Hattie Collins and Olivia Rose just released a This Is Grime book, and that’s just that one story. So there’s just so many genres within the UK that were born here and I just think it would be weird for me to not tell their stories and to not find those stories interesting and to talk to people about them.

From an American perspective, my whole life, I have watched American television. I used to watch Sweet Valley High, any teenage school program, I would watch it! American culture is such a big part of me and everything I saw growing up. In my head, I always think as an American I would love for you guys to be able to look at the UK and be like, there’s all this stuff, because apart from EastEnders, we weren’t really trying to get any UK things across to you guys.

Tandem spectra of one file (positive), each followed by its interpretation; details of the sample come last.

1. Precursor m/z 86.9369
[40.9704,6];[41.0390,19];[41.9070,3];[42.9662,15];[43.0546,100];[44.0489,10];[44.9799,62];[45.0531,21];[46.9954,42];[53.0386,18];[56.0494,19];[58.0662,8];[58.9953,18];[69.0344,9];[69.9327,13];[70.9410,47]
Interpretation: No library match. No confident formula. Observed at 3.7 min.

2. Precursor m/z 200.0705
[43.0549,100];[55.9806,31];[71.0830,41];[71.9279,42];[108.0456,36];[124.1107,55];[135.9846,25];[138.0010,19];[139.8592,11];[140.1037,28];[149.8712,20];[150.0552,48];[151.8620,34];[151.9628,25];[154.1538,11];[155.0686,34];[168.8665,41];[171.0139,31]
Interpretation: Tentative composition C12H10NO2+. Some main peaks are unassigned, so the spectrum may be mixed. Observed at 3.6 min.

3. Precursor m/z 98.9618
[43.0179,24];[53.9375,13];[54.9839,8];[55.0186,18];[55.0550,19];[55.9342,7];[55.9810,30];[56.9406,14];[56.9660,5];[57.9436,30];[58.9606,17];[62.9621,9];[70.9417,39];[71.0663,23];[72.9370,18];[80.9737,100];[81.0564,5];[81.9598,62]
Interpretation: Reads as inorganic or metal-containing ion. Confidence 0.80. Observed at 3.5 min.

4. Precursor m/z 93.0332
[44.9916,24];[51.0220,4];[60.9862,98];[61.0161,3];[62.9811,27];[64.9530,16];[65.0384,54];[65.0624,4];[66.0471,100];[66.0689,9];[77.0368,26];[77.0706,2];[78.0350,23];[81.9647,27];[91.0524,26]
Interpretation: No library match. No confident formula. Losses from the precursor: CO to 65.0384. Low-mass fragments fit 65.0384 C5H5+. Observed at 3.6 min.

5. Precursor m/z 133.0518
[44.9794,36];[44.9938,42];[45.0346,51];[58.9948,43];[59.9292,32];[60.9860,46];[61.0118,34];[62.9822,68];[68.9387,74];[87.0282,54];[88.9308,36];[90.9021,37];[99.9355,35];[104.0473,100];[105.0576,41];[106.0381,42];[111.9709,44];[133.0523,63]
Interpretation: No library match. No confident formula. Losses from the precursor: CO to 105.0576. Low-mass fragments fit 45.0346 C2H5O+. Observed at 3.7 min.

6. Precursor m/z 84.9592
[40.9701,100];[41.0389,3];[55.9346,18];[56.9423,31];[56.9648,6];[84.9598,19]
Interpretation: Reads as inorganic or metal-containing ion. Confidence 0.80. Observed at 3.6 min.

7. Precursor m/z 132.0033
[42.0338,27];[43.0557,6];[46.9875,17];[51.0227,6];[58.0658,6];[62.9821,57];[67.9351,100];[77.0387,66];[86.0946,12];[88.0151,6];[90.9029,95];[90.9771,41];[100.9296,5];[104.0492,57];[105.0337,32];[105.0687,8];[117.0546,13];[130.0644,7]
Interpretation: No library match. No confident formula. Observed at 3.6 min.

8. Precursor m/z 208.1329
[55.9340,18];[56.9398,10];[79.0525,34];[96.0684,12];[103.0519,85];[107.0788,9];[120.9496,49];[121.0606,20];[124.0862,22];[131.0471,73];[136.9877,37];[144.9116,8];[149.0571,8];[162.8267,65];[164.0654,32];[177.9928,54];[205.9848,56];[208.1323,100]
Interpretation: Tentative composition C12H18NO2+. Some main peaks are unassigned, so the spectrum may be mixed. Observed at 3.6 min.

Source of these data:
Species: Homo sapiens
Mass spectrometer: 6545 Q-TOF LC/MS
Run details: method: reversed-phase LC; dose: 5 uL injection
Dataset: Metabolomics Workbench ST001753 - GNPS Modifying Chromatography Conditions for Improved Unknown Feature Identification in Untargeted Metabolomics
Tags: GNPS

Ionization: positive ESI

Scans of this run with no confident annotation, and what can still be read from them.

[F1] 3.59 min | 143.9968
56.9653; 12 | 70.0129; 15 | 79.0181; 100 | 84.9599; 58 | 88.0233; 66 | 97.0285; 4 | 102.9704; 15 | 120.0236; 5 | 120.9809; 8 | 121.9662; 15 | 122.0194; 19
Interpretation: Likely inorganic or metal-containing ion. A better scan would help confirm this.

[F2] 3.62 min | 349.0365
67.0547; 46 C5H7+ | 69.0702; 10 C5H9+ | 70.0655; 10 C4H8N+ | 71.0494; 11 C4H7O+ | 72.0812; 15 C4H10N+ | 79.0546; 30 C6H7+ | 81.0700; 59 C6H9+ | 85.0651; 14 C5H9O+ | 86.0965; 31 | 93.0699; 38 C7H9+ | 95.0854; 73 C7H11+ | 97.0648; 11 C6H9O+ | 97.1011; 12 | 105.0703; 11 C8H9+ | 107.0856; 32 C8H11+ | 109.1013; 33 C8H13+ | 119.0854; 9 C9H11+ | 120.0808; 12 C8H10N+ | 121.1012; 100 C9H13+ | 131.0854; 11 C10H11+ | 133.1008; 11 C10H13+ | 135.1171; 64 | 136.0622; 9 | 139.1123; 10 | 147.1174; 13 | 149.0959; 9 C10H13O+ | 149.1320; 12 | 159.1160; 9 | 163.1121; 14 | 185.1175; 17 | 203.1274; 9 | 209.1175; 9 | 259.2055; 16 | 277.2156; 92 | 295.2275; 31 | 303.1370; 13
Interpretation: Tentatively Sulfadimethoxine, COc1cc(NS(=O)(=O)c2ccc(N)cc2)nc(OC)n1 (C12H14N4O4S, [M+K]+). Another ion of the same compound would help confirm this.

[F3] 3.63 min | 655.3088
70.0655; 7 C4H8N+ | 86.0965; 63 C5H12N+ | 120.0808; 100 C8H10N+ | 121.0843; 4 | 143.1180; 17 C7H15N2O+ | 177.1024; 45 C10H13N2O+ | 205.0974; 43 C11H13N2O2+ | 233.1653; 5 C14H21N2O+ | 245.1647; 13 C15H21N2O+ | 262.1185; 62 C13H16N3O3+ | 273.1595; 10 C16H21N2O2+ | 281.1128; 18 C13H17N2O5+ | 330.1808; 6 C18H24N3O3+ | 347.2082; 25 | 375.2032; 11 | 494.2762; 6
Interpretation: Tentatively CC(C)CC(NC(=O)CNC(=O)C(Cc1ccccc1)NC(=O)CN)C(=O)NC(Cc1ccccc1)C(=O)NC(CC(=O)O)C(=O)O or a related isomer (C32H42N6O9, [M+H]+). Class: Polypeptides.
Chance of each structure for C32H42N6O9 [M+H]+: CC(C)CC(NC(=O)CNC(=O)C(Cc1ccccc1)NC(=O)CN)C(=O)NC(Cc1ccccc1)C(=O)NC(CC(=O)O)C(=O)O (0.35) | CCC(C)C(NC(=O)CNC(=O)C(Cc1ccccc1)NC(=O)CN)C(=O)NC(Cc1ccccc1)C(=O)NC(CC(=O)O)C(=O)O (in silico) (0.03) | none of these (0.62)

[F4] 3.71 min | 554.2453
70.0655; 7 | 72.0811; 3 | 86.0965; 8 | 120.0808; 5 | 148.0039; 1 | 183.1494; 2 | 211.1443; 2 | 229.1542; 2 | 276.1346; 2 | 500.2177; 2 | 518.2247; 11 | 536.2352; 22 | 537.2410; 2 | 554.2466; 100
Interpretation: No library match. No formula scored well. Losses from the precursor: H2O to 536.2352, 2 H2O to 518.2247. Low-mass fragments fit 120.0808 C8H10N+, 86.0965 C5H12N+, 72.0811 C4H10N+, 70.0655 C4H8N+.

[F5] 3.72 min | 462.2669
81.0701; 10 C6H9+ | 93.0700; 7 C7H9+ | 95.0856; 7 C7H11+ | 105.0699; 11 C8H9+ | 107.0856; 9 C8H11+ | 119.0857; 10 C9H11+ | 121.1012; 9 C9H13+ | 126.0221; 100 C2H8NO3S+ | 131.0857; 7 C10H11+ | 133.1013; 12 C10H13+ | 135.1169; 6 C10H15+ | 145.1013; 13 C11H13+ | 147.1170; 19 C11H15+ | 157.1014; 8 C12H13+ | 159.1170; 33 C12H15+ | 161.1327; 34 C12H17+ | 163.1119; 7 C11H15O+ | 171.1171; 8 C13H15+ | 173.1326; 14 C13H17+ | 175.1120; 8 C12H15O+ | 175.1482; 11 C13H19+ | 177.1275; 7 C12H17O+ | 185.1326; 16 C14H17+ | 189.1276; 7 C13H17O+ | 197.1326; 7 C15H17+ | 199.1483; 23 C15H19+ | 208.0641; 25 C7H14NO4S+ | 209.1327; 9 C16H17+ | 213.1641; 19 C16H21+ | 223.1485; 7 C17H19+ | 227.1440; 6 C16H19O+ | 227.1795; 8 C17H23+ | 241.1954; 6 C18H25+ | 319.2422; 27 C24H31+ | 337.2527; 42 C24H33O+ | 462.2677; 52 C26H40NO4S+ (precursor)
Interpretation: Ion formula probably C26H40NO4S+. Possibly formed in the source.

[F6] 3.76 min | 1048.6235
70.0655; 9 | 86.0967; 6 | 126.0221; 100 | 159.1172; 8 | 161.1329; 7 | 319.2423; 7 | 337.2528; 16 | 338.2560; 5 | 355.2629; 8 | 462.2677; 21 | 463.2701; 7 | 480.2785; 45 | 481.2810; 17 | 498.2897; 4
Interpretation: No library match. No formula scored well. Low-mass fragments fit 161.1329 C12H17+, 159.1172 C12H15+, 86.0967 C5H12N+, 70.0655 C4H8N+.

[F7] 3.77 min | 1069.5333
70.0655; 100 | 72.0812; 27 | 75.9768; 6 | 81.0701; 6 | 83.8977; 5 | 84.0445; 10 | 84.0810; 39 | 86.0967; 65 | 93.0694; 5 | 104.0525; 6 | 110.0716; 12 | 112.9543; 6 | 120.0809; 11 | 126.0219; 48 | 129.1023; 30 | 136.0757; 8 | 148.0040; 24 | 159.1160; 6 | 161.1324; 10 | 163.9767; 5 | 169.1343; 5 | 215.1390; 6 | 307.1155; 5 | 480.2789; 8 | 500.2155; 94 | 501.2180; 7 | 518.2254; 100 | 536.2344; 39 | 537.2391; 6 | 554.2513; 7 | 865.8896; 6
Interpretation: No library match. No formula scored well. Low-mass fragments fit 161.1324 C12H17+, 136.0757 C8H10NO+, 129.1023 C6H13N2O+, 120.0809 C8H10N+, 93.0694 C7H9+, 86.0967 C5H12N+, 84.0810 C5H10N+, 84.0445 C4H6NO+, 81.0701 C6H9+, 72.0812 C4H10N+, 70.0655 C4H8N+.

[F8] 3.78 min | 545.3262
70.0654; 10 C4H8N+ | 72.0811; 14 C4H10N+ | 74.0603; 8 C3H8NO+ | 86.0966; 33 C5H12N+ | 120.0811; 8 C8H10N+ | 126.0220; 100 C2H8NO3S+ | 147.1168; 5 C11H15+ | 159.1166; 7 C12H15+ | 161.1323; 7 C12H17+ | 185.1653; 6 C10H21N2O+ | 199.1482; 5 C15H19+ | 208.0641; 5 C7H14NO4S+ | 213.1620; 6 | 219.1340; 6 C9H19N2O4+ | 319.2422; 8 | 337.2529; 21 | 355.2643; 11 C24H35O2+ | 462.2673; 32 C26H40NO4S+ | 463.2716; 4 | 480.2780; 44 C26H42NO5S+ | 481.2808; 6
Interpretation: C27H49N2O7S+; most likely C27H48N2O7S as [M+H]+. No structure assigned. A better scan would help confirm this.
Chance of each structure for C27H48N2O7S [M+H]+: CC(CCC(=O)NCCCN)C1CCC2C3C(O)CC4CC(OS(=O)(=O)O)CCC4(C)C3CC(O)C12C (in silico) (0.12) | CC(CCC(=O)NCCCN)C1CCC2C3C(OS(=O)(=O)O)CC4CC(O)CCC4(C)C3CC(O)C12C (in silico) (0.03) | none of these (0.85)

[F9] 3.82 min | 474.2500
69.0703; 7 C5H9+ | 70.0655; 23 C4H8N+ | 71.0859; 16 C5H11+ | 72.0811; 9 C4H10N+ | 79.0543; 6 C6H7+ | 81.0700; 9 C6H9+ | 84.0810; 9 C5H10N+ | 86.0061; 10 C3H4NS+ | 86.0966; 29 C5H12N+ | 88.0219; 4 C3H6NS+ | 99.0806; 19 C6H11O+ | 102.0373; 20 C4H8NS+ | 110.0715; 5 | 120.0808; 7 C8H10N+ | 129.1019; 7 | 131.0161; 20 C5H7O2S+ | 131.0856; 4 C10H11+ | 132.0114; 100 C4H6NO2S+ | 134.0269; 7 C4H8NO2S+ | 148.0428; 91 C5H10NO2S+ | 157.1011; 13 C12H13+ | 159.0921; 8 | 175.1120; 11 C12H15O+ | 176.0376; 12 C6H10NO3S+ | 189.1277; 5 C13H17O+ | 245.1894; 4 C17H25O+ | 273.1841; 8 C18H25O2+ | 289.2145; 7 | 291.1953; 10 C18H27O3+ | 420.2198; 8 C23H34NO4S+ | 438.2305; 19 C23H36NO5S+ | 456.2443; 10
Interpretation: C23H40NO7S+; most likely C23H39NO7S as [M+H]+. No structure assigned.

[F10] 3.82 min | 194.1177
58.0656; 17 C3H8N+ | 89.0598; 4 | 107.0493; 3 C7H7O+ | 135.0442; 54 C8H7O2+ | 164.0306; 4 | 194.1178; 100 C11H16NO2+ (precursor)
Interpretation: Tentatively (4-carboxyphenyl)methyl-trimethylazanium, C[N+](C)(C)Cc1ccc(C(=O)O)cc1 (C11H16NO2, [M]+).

I feel like this is such a great way for you to be able to learn who we are and what we’re about and what our culture is about because it’s so powerful. It is to me as strong as what hip hop was back in the day, the start of that movement was amazing, and the start of punk, and for people to be able to tell those stories… What’s happening now is just as amazing and will be taught in history for years and years to come.

What are you listening to right now?

I’m listening to Desiigner “Timmy Turner.” I’m still listening to Blank Face by Schoolboy Q, and Kanye West’s album. I think it was the best album that’s been released this year – I can’t wait for Saint Pablo tour to get to UK.

Tune into Julie Adenuga’s show on Beats 1 every week from Monday to Thursday at 3pm EST on Apple Music.

Also, check out our cover from Apple Music Festival 10 featuring performances by Christine And The Queens, The 1975, Jordan Fisher, and Alicia Keys.